Sunday, October 20, 2013
I received an e-mail response to my post, Language Guidelines (day 15 of my
31 Days challenge). I thought her message was interesting and worth sharing.
She wrote the following:
I found your post, Language Guidelines, rather...interesting. :)
I so agree with what you wrote regarding the "nicer" ways to refer to disabled people, but you'd be surprised at how many families of these children refer kindly (with no ill intentions at all) to their family member as "my down's baby" or "my severely-burned child" or "my little handicapped boy." It usually takes me by surprise when they say it, and it's not a way I plan to refer to any of them -- ever. But I do understand that when they do it, they're not degrading their child, just pointing out which one. Still, what you posted was a great thought for someone who might never have considered this before.
One other thing I must say...as an explanation. I always refer to DS as "Down's syndrome" for a reason. It's not that I'm careless and haven't looked into the proper way to write it! When I read on your blog this morning that the correct way to write it is without an apostrophe, I quickly looked it up again. The first thing my computer brought up was this:
and the second thing was this:
I was glad because I knew the way I wrote it was correct, though it might not be the most common way today. Let me tell you why I prefer to write it the way I do....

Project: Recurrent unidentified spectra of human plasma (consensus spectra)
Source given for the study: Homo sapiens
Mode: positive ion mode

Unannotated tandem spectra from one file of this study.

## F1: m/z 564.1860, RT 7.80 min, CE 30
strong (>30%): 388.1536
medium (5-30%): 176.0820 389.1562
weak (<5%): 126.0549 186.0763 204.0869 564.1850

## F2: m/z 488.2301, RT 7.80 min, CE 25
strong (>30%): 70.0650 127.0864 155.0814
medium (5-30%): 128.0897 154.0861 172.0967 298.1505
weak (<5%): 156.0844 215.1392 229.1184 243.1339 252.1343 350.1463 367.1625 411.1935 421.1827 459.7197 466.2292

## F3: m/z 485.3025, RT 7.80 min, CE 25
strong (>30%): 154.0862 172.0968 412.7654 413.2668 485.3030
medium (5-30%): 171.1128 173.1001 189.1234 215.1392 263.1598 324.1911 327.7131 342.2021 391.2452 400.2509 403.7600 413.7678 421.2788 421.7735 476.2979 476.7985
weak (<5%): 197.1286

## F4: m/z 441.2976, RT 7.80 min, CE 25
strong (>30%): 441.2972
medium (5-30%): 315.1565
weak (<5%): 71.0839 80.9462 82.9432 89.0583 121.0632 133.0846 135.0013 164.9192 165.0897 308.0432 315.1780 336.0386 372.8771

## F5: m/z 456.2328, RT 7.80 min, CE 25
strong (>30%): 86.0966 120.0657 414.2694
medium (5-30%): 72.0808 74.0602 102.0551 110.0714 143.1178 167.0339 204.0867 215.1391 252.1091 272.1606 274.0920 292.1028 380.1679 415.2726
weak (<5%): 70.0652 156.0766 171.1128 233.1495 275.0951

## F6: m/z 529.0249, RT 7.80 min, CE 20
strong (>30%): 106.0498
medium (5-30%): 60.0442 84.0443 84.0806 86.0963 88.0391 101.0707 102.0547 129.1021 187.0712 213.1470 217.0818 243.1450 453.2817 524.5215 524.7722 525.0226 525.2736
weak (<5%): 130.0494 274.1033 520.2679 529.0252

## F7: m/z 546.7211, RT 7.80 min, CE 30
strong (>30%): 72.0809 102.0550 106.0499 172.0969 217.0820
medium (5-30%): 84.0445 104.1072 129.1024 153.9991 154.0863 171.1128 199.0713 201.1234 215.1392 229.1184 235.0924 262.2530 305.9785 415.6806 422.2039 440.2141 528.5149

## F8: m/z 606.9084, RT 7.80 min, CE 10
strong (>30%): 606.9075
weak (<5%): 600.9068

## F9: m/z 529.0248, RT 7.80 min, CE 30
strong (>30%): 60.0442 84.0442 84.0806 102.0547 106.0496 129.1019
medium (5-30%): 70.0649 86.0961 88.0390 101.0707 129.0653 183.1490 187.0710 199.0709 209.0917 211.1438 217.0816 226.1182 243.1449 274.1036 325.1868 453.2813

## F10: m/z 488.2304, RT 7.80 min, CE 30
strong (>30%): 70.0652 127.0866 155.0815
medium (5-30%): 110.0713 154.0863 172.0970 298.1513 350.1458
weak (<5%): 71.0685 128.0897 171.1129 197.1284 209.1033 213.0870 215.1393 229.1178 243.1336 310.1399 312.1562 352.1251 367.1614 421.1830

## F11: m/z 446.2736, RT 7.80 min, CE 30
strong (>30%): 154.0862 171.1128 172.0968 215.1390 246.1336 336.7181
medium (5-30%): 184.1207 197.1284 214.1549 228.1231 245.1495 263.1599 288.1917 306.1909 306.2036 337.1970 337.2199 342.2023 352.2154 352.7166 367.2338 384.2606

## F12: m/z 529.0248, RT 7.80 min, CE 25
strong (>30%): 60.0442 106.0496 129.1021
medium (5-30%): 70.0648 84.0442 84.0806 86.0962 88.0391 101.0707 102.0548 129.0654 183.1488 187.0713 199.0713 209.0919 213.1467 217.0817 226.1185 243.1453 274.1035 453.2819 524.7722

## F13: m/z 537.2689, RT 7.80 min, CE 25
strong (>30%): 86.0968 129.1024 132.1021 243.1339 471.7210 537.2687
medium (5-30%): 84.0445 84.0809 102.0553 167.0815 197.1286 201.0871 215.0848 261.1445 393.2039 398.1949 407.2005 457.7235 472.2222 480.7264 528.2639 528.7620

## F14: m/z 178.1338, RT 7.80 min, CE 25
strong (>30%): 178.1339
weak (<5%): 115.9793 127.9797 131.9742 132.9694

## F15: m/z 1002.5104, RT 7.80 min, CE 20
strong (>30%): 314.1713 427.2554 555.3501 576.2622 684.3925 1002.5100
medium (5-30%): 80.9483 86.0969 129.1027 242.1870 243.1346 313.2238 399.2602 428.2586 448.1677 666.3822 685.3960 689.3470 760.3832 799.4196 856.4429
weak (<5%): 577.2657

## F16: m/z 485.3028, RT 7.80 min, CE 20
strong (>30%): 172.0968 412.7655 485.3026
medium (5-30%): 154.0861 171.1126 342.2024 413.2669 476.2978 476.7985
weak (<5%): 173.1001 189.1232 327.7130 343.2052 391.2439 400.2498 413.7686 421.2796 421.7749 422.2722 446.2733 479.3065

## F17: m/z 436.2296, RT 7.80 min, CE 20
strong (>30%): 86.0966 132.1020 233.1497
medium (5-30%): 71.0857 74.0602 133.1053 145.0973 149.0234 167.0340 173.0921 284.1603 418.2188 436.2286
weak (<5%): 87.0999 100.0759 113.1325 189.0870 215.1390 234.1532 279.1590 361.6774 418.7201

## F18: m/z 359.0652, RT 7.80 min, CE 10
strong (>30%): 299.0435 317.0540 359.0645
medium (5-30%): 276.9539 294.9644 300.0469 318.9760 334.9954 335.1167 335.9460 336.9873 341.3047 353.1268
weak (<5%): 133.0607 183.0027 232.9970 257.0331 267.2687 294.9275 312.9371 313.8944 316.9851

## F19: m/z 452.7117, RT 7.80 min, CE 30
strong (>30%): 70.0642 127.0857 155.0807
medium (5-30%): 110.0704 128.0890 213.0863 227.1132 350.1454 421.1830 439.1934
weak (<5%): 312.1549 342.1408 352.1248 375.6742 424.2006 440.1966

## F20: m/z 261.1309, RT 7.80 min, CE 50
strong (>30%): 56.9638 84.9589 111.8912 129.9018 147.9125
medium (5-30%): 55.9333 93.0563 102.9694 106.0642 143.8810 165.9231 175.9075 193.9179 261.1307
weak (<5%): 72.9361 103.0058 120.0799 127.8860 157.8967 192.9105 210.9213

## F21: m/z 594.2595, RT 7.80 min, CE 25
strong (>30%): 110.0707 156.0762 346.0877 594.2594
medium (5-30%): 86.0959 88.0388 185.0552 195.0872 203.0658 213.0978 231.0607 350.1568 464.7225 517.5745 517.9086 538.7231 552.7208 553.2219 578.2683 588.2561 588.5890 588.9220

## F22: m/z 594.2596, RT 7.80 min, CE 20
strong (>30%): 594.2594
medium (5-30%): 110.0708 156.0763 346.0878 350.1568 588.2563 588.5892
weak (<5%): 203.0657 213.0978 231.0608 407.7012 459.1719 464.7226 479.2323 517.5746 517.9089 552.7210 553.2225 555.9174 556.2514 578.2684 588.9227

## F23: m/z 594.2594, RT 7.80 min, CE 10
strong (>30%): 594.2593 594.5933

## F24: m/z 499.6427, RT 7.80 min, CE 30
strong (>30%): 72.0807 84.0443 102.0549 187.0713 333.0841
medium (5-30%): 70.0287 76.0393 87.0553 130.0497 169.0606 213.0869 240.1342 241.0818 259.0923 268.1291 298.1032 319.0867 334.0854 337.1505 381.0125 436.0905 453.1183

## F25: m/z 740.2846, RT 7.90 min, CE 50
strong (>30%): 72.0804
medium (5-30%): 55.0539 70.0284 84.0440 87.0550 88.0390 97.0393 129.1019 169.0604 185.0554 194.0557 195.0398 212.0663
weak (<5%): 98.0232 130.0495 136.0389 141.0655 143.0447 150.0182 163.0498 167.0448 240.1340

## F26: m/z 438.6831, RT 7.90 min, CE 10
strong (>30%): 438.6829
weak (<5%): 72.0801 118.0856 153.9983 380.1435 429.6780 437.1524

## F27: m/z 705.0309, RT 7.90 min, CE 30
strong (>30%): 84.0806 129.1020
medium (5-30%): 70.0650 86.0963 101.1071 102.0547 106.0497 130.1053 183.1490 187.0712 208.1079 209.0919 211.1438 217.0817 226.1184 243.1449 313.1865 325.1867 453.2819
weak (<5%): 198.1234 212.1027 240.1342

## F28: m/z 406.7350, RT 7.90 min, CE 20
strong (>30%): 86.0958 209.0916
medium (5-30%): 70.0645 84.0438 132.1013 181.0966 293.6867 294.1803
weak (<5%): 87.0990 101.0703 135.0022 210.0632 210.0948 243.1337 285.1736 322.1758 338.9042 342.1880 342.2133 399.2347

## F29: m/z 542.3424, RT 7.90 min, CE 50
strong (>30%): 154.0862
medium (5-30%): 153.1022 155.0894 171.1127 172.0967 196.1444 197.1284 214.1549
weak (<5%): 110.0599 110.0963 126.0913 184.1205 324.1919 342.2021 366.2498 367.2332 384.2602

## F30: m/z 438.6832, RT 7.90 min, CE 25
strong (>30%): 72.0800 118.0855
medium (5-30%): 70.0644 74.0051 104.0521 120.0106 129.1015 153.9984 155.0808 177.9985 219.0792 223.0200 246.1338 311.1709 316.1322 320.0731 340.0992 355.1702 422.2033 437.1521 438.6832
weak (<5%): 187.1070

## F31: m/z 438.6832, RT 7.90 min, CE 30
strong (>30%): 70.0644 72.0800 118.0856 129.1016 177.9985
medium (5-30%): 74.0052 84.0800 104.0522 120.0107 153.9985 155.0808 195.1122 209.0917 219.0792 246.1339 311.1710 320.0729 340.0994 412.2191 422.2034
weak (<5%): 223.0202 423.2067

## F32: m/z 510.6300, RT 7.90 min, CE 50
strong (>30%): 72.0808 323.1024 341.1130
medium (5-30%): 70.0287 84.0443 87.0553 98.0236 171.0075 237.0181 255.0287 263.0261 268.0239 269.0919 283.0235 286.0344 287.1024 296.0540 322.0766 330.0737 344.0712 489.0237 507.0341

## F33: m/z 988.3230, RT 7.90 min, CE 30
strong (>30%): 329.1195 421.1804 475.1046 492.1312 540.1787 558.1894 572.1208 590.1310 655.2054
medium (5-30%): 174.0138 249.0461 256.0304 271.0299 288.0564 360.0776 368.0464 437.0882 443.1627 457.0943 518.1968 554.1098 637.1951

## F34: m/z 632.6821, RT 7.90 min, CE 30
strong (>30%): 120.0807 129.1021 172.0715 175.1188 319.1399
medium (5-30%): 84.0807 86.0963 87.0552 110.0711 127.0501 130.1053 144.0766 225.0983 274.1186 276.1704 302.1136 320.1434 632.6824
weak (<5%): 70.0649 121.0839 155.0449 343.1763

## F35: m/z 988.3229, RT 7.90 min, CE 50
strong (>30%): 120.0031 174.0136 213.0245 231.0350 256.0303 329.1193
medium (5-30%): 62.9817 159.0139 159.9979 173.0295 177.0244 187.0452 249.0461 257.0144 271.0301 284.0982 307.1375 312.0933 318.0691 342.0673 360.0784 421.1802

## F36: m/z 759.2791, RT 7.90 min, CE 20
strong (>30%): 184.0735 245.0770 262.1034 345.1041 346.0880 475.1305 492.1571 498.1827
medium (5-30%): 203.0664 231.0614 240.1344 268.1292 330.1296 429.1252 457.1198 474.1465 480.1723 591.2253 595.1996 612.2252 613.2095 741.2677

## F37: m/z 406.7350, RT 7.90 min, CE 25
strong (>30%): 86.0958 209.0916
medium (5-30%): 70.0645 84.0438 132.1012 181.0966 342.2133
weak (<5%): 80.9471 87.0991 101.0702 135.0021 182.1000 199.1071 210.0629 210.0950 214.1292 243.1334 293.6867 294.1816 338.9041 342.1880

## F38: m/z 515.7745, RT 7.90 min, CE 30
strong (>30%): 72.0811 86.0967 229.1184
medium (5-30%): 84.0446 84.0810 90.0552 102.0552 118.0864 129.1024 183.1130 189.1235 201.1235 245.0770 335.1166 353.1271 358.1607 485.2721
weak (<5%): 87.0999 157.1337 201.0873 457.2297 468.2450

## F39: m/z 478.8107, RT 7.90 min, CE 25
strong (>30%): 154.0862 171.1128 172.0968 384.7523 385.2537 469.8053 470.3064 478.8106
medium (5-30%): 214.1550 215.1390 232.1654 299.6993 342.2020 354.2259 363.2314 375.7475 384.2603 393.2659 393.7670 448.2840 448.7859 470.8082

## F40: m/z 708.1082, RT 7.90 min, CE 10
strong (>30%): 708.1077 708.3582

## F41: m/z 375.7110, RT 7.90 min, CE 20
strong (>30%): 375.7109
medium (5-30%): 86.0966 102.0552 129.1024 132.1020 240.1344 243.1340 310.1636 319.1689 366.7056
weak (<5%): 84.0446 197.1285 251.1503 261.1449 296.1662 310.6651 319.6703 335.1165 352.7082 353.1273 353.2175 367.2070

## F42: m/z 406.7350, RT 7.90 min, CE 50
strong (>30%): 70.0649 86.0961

:: Down's syndrome was first identified by Langdon Down.
:: Asperger's syndrome was first identified by Hans Asperger.
:: Alzheimer's disease was first identified by Alois Alzheimer.
These other two always are written with an apostrophe since they are named for the one who first identified them. Down's syndrome used to be written with an apostrophe, and it was dropped over the years. I still choose to use it for a reason.
Several different times I've been asked things like, "Is it normal for him to be so happy? Doesn't he have Down syndrome? Aren't those people usually 'down' acting?" (like downcast); or they've said things like, "He doesn't act like he has Down syndrome! He's so happy; he sure doesn't act 'down'!" This is when I was able to explain to these individuals that the name "Down's syndrome" came from the man who identified the disorder, not from the behavior of these people!!!
Personally, I feel that calling them people who have Down syndrome is degrading! They aren't Down! They just happen to have a disability that was first identified by someone who happened to have that name!
(Note: I obtained permission from her to quote what she wrote in her e-mail message to me.)
Do you have any comments or thoughts you'd like to share regarding my Language Guidelines post or this response to it? :)